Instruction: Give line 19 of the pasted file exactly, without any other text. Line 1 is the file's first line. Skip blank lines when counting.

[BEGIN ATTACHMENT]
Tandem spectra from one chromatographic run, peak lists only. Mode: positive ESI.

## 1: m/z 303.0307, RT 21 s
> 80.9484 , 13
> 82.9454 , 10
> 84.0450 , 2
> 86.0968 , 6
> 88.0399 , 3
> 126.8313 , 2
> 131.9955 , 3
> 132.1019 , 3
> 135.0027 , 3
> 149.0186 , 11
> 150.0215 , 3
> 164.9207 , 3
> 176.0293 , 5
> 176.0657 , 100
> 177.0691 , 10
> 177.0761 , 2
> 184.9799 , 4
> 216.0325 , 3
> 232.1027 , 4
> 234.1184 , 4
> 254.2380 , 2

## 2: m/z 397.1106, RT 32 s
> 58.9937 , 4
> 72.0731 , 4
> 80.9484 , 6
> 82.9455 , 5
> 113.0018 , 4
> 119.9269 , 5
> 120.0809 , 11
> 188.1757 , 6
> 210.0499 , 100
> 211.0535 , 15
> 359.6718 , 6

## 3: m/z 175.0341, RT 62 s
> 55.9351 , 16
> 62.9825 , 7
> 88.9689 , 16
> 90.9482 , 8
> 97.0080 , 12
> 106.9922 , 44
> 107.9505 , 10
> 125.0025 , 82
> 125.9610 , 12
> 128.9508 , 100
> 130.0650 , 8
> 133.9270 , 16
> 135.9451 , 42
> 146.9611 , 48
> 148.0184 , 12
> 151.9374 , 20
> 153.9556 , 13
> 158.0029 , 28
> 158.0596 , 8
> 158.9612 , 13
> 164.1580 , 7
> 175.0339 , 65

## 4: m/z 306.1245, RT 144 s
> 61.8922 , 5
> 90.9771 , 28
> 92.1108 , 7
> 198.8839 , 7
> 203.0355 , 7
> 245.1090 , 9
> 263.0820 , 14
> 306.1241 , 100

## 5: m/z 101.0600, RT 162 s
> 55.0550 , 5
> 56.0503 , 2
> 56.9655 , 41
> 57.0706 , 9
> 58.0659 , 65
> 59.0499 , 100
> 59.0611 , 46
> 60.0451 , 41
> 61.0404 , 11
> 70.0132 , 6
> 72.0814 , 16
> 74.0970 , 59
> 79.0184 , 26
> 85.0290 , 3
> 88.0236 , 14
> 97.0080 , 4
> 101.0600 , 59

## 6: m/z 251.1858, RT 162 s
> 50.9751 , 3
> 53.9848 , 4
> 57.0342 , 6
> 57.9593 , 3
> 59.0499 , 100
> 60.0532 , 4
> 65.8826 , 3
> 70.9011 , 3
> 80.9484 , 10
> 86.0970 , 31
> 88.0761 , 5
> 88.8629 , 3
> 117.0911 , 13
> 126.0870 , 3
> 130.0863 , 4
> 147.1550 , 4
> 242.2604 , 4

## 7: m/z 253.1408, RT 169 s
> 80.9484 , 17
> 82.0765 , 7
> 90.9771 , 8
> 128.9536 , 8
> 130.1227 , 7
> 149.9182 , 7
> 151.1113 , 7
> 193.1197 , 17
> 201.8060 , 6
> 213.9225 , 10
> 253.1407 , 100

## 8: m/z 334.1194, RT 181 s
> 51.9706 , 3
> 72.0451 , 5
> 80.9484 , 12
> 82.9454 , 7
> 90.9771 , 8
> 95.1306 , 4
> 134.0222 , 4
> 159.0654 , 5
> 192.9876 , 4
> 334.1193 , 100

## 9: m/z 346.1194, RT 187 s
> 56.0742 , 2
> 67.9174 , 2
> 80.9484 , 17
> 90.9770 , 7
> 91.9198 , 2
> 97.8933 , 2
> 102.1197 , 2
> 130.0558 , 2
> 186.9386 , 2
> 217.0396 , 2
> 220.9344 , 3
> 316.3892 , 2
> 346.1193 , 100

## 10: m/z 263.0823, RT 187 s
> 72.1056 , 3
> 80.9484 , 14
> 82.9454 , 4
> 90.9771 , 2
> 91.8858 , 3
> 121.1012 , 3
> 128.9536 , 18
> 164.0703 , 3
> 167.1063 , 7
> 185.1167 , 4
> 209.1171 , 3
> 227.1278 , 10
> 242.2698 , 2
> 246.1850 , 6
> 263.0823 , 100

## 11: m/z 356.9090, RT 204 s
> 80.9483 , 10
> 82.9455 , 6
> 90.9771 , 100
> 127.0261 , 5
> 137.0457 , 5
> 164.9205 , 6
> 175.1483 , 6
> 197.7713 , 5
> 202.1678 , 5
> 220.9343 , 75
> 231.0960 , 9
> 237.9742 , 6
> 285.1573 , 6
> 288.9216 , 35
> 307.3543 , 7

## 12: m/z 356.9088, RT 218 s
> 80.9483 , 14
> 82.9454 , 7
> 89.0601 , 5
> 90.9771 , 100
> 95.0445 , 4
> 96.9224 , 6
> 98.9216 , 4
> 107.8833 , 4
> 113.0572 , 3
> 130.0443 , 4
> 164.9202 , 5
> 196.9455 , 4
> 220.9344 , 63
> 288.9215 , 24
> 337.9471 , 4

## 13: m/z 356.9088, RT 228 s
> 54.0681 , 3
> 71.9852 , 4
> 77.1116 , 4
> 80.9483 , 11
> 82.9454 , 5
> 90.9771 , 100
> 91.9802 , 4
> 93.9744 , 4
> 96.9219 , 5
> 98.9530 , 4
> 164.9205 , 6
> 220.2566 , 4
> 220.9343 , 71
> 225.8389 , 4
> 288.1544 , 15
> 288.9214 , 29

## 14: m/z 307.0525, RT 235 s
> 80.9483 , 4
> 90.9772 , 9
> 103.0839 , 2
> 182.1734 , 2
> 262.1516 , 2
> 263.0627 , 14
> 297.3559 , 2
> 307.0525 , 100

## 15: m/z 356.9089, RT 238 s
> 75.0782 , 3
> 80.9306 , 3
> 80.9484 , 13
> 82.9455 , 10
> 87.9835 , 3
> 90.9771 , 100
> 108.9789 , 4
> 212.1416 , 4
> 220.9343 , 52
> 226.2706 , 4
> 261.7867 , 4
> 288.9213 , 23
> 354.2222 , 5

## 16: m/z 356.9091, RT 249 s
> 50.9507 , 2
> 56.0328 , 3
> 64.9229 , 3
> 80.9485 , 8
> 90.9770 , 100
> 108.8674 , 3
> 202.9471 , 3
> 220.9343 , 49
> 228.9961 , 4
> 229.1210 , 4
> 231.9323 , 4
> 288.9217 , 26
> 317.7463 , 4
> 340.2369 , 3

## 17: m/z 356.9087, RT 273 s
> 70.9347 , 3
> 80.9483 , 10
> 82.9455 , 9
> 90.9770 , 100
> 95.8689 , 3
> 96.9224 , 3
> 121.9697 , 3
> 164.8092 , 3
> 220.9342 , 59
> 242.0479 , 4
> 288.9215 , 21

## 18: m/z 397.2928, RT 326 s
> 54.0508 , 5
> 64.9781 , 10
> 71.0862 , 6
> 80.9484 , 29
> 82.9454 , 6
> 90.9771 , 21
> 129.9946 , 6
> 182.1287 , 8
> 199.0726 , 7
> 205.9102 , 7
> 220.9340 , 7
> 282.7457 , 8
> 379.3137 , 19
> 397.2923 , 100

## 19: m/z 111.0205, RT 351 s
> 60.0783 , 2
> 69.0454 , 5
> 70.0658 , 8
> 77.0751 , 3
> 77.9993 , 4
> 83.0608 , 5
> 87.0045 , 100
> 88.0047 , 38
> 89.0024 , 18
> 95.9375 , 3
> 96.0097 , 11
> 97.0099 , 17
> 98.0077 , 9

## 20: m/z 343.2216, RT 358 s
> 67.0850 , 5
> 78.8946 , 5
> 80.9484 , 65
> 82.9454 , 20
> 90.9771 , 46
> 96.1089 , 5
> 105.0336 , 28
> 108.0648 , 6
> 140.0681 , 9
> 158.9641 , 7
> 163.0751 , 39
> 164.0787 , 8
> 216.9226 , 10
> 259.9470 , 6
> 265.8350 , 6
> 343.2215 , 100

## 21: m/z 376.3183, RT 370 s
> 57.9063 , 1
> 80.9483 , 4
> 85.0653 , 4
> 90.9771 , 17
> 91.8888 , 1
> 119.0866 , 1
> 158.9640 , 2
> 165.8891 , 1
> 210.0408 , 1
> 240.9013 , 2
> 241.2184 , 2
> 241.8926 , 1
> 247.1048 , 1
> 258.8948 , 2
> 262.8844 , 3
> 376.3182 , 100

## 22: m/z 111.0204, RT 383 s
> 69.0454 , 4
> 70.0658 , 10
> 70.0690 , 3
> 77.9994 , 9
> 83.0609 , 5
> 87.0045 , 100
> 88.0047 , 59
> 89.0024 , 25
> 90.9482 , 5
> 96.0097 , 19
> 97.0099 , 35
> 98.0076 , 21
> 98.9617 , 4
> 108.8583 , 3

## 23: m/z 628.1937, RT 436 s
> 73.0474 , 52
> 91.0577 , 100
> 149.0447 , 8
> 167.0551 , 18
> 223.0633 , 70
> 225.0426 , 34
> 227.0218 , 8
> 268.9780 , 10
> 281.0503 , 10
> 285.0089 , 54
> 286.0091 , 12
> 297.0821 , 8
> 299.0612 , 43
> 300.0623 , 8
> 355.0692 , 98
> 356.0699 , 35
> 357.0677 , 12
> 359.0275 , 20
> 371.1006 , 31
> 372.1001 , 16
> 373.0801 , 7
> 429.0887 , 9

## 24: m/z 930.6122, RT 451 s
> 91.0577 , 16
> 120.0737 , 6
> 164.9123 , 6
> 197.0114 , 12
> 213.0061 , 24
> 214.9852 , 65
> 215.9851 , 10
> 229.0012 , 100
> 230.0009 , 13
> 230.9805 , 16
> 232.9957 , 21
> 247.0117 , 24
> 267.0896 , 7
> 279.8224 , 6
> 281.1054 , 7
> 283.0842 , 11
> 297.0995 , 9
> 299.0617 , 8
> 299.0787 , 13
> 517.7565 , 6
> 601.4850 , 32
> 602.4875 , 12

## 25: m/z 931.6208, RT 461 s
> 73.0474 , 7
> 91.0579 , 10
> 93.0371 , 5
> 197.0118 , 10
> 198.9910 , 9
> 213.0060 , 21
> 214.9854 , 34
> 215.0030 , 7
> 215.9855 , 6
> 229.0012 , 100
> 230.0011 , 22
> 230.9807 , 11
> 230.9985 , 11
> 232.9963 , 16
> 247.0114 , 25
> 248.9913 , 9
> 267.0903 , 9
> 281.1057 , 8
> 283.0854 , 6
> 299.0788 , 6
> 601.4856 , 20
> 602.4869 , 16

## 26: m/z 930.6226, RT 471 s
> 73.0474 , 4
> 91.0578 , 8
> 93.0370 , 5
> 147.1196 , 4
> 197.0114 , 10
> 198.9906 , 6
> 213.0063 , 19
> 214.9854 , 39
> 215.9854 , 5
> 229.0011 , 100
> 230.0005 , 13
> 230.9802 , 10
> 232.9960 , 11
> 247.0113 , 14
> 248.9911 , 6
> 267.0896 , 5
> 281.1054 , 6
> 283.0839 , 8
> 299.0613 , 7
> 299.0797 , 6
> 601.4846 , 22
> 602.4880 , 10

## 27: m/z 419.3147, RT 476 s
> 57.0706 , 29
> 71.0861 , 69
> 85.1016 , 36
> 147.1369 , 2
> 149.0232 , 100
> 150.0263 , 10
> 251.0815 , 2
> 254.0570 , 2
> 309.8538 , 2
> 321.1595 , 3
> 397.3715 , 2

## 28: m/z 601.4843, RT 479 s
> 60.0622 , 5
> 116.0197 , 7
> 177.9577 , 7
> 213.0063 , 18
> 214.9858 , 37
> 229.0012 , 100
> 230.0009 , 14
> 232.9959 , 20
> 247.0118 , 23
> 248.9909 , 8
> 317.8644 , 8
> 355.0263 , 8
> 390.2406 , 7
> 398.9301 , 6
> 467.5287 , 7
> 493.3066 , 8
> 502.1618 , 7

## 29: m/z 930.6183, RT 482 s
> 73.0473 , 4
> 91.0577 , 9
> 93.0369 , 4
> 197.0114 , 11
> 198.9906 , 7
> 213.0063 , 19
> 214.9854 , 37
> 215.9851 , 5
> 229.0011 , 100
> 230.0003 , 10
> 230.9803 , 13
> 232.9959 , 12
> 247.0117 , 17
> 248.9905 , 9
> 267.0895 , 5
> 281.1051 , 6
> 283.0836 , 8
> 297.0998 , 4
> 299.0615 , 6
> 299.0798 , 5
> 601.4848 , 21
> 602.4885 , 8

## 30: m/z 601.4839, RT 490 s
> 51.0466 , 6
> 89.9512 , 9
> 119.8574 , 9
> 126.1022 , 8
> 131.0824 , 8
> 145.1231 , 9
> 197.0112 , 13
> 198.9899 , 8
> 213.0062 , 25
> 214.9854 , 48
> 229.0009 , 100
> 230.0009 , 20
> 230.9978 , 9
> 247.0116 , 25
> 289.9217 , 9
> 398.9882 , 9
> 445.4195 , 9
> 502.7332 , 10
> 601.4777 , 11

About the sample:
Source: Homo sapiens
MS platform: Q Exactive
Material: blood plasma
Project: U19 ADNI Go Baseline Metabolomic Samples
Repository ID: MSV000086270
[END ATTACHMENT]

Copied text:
> 184.9799 , 4